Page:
Oak bark (Quercus cortex)

Published February 1, 1990.
List of German Commission E Monographs (Phytotherapy)


Name of Drug

Quercus cortex, oak bark.

Composition of Drug

Oak bark consists of the dried bark of young branches and saplings of Quercus robur L. and/or Q. petraea (Mattuschka) Lieblein [Fam. Fagaceae], harvested in the spring, as well as their preparations in effective dosage.

The drug contains tannins.



Inflammatory skin diseases. Internal:

Nonspecific, acute diarrhea, and local treatment of mild inflammation of the oral cavity and pharyngeal region, as well as genital and anal area. Contraindications Internal:

None known. External:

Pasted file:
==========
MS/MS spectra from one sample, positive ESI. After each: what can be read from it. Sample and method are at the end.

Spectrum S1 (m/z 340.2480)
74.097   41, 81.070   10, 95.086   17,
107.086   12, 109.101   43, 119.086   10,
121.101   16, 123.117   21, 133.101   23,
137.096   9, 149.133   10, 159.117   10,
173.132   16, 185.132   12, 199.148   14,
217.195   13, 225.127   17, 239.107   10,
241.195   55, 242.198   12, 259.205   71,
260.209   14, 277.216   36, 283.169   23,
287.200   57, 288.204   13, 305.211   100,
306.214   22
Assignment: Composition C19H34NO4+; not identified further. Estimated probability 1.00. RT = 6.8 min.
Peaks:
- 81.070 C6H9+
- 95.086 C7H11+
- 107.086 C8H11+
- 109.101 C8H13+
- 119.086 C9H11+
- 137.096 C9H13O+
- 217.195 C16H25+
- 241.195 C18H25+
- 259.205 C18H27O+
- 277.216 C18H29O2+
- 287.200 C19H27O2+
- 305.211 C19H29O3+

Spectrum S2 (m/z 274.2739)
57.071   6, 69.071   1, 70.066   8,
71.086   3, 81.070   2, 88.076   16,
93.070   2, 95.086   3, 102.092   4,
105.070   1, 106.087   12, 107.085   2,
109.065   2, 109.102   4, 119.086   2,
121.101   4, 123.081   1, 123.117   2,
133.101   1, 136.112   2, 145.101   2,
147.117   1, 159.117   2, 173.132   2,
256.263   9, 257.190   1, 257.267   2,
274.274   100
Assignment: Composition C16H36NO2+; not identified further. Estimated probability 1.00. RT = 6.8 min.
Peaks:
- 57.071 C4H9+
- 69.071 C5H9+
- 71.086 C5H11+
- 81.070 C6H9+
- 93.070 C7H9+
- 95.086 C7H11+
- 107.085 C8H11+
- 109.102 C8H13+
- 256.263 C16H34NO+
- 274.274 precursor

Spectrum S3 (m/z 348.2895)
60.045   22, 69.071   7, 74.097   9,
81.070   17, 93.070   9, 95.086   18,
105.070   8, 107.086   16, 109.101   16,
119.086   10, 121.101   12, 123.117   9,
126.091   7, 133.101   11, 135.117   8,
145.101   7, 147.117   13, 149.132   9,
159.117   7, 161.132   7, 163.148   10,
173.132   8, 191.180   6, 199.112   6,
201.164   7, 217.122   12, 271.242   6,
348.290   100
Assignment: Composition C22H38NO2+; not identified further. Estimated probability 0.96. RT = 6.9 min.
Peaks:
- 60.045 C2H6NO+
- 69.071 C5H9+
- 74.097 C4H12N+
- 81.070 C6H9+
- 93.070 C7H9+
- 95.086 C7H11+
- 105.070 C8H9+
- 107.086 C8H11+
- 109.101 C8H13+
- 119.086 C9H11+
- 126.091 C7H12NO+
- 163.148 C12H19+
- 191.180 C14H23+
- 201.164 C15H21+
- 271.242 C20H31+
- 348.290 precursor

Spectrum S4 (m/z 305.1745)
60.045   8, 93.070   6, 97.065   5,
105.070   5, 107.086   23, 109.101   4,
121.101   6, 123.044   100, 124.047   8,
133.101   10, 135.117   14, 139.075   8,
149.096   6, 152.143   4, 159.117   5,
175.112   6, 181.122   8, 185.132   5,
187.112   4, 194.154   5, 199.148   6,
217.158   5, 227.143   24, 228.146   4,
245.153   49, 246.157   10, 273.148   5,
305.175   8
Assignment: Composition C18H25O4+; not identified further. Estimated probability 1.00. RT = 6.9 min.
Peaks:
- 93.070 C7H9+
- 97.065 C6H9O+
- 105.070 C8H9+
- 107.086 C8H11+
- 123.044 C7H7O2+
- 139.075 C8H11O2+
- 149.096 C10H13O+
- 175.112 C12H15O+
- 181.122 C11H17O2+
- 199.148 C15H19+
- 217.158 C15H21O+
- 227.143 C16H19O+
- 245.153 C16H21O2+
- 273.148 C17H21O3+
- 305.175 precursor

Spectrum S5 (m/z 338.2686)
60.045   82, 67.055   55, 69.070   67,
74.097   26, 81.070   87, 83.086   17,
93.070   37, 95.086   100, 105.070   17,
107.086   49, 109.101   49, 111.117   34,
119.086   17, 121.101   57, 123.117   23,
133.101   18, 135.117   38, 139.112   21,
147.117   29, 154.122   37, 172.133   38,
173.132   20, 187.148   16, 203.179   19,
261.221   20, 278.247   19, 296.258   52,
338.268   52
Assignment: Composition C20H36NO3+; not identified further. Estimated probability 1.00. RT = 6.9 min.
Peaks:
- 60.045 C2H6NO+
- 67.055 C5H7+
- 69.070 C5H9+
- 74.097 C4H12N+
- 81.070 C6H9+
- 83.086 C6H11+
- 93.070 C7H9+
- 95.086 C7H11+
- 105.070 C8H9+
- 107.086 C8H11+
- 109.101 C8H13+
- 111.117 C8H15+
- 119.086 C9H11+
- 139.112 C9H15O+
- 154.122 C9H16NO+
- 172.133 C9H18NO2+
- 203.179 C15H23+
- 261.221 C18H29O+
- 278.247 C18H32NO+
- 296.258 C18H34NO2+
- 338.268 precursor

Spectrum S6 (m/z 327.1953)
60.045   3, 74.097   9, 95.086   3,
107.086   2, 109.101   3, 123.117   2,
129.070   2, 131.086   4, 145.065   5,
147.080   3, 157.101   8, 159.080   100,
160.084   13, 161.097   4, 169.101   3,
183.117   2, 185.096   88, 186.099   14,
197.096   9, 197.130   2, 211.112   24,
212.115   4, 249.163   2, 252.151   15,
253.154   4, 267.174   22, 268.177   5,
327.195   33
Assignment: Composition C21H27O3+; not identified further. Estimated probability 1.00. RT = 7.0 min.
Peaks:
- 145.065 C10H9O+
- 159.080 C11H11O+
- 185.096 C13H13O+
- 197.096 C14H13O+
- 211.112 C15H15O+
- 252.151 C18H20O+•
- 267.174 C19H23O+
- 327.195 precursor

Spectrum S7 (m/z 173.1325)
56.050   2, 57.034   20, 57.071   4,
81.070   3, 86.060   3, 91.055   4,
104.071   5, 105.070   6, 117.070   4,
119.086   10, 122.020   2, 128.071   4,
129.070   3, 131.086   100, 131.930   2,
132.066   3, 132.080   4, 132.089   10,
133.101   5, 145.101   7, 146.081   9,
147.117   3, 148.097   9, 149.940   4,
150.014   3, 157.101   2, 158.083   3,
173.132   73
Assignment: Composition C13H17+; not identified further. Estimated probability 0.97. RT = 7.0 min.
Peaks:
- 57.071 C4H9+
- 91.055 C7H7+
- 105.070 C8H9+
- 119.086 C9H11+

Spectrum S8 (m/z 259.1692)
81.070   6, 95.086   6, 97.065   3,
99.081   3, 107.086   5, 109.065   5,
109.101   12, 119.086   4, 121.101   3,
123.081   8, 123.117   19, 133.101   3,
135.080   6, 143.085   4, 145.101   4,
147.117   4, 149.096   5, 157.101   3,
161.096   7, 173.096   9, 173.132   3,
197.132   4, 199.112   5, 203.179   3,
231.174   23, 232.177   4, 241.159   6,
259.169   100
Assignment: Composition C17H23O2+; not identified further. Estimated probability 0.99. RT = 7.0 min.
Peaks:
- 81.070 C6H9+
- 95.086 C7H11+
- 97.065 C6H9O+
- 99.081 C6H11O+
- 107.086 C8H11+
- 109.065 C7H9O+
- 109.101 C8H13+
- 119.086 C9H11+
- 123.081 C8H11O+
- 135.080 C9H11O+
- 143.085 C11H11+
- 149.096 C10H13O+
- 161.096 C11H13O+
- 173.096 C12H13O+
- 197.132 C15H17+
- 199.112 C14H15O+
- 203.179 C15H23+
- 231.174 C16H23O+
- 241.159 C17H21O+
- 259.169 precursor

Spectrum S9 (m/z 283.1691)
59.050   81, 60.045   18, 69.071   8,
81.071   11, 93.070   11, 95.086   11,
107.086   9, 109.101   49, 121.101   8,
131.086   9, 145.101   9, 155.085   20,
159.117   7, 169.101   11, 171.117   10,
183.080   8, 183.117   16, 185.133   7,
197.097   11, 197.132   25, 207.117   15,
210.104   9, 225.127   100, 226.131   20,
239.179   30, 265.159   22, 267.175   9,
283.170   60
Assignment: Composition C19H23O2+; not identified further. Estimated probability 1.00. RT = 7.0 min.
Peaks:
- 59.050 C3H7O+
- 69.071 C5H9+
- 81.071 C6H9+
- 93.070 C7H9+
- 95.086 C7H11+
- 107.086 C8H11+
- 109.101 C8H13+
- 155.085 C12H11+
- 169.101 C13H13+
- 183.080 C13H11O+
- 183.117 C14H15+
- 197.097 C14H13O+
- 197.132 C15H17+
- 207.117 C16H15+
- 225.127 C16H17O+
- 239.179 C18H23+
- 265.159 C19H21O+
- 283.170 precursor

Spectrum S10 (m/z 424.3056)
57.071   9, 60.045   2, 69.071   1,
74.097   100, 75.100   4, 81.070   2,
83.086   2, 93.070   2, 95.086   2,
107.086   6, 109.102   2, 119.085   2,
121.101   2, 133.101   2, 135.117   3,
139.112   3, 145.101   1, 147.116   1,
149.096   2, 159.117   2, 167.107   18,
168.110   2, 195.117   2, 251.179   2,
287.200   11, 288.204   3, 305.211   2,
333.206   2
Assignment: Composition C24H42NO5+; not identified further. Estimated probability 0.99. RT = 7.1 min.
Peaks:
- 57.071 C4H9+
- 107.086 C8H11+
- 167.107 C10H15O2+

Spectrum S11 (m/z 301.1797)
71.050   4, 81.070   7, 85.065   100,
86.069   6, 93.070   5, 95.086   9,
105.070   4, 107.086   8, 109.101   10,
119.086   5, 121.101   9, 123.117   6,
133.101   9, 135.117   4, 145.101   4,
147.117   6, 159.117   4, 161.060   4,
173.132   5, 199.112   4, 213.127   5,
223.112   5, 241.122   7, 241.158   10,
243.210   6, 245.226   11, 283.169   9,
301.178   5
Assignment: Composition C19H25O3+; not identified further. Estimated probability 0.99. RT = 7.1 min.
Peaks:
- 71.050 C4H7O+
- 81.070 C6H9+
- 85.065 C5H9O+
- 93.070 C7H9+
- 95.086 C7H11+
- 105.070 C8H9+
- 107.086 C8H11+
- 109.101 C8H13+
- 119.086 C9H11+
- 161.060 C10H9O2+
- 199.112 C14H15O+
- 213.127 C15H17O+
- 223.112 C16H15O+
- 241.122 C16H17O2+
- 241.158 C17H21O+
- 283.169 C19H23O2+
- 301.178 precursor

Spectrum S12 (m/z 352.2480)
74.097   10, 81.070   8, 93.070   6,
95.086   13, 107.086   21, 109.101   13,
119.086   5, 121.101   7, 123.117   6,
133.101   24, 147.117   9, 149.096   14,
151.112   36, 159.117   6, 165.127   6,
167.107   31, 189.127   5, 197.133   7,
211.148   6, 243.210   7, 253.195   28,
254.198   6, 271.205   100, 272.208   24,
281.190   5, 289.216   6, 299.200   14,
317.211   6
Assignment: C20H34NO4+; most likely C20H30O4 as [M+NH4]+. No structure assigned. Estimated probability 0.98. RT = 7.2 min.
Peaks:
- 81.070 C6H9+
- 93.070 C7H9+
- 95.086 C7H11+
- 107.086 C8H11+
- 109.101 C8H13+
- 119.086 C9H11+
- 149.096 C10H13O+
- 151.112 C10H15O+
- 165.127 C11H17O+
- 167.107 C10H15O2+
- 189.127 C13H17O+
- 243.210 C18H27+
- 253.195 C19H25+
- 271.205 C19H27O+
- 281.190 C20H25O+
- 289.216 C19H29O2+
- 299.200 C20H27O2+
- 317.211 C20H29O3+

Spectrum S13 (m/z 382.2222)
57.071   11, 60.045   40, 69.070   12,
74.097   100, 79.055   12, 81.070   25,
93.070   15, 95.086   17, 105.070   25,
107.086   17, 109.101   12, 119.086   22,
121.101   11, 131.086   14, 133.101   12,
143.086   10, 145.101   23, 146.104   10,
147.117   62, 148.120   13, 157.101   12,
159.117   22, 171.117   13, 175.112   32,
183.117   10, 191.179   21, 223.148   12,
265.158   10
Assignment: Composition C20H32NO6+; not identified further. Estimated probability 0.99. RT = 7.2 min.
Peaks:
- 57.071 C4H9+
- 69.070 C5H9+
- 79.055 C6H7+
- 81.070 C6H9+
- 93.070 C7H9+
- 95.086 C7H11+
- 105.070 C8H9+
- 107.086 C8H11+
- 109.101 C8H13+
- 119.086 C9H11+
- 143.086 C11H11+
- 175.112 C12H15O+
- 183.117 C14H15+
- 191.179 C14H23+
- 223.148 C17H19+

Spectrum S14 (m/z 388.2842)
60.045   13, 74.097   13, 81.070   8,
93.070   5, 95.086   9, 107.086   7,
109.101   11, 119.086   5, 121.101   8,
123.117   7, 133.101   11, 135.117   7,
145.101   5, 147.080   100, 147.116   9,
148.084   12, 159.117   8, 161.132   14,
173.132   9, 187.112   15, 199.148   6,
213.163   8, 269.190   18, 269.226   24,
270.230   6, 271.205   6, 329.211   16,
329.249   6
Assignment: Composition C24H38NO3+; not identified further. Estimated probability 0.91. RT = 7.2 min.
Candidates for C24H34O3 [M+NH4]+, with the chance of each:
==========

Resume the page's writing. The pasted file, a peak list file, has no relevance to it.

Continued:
Skin damage over a large area. Baths:

Full baths should not be taken, regardless of the active ingredients in the bath, under the following conditions:

weeping eczema and skin damage covering a large area; febrile and infectious diseases; cardiac insufficiency stages III and IV (NYHA); hypertonia state IV (WHO). Side Effects None known.

Interactions with Other Drugs


None known. Internal:

The absorption of alkaloids and other alkaline drugs may be reduced or inhibited. Dosage Unless otherwise prescribed:

Daily dosage:

3 g of drug; equivalent preparations. For rinses, compresses and gargles:

20 g drug per 1 liter of water; equivalent preparations. For full and partial baths:

5 g drug per 1 liter of water; equivalent preparations. Mode of Administration Comminuted herb for decoctions and other galenical preparations for internal and topical use.

Duration of Administration

If diarrhea persists longer than 3 - 4 days, a physician must be consulted.

Other areas of application:

Not more than 2 - 3 weeks. Actions Astringent